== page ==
A healthy living blog from Marshfield Clinic Health System

Diabetes and heart disease

Did you know diabetes and heart disease are linked?

People with diabetes are two to three times more likely to have a heart attack or stroke, and both men and women are at risk. These attacks can happen earlier in life and be more serious, so keeping your diabetes under control will help lower your risk.

Man and woman jogging in the woods.

How do you keep your diabetes under control? Know your ABCs.

A: Know your A1c

Your Hemoglobin A1c tells you your average blood sugar for the past two to three months. Your goal should be below 7.0 percent for good control. Less than 6.5 percent for very tight control usually is recommended for younger patients.

High blood glucose levels will raise your A1c and over time increase your risk for heart attack, stroke, eye, nerve and kidney disease.

B: Know your blood pressure

Your blood pressure numbers tell you the force of blood inside your blood vessels. When your blood pressure is high, your heart works harder and that can increase your risk for heart attacks or stroke.

People with diabetes are more likely to have high blood pressure. In fact, two out of three people with diabetes have high blood pressure. The combination of high blood pressure and diabetes greatly increases your risk for heart attack, stroke and eye, nerve and kidney disease.

Keep your blood pressure below 130/80. This will help prevent these problems. If your blood pressure is too high, you can take these steps to help lower it:

  • Eat less salt.
  • Exercise regularly.
  • Take blood pressure medicine.

You may need a combination of two or three blood pressure medicines to get and keep your blood pressure in the safe zone below 130/80. Talk to your health care provider if you feel you need more control with your blood pressure.

C: Know your cholesterol

A cholesterol blood test tells you how much of the fat that clogs blood vessels is in your blood. There are different types of cholesterol:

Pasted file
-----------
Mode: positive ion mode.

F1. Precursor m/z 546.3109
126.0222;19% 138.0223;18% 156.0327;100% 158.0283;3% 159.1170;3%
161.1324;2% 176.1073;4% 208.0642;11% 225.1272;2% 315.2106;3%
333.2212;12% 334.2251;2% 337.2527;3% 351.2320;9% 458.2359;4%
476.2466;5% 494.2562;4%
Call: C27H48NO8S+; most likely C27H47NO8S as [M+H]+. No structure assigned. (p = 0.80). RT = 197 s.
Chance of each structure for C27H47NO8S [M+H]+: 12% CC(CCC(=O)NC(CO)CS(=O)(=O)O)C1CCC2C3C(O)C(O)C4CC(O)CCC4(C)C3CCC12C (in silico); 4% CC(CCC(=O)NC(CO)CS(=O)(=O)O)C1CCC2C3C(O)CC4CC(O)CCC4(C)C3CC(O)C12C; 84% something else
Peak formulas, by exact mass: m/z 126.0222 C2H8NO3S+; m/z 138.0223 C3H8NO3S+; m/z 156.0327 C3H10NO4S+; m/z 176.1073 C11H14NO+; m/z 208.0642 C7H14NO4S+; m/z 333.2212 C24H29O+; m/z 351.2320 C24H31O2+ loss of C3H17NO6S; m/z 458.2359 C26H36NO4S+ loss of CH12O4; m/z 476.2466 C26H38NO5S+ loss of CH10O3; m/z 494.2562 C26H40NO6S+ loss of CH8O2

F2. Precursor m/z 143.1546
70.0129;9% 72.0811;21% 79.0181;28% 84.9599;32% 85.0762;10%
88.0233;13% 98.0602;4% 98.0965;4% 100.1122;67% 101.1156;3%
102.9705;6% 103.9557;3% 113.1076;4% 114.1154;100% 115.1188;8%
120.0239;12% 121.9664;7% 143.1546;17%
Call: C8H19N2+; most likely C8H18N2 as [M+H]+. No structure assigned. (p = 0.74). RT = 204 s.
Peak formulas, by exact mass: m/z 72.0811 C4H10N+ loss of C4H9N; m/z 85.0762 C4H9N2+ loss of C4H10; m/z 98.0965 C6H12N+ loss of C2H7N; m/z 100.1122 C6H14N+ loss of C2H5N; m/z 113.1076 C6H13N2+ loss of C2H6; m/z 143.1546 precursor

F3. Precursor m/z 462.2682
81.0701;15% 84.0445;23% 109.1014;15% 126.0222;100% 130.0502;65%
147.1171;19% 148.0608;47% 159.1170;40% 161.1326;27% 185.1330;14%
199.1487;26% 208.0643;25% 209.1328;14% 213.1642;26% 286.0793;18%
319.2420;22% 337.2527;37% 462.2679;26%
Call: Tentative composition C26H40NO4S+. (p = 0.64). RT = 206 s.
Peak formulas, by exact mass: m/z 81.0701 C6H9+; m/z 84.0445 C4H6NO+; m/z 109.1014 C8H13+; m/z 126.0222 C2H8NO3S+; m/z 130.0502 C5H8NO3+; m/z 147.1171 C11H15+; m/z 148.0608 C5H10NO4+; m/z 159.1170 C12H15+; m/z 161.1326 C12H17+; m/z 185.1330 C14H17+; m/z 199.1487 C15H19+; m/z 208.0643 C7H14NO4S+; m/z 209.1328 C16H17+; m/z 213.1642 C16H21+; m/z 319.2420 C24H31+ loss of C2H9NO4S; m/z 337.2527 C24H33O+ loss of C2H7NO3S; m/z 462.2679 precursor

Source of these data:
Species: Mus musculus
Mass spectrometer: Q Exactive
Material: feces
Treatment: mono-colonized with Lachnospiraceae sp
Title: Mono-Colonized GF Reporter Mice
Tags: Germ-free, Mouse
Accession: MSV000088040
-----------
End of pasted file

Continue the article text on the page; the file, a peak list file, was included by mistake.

• LDL cholesterol, known as the “bad cholesterol,” can narrow and block the blood vessels and cause heart attacks and strokes. Keeping your LDL low (less than 100mg/dl) protects your heart.
  • HDL cholesterol, which is the “good cholesterol,” helps stop the blood vessels from getting clogged by removing these deposits from the blood vessels. Keeping your HDL high (greater than 45 mg/dl for men and greater than 55 mg/dl for women) protects your heart.
  • Triglycerides, another type of fat found in the blood, raises the risk of heart attack and stroke. Keeping your triglycerides low (less than 150 mg/dl) protects your heart.

If your cholesterol and triglyceride blood levels are out of control, you can take steps to correct them:

  • Choose low-fat foods and, especially, low-fat dairy products.
  • Eat more fruits and vegetables.
  • Choose whole grain bread and cereals.
  • Work with your diabetes educators and dietitians to develop your own meal plan.
  • Try to exercise 30 minutes most days.
  • Talk to your health care provider about medication. You may need more than one medicine to reach your goal.

Remember, to reduce your risk of heart attack and stroke even more, know your ABCs. Talk to your health care provider, discuss your goals, and work out a plan to reach these goals.

If you smoke, get help to quit. Take your medication and see your health care provider at least every six months, on a regular basis. An endocrinologist can help you manage your diabetes.

  1. Sep 4, 2020
    • Sep 4, 2020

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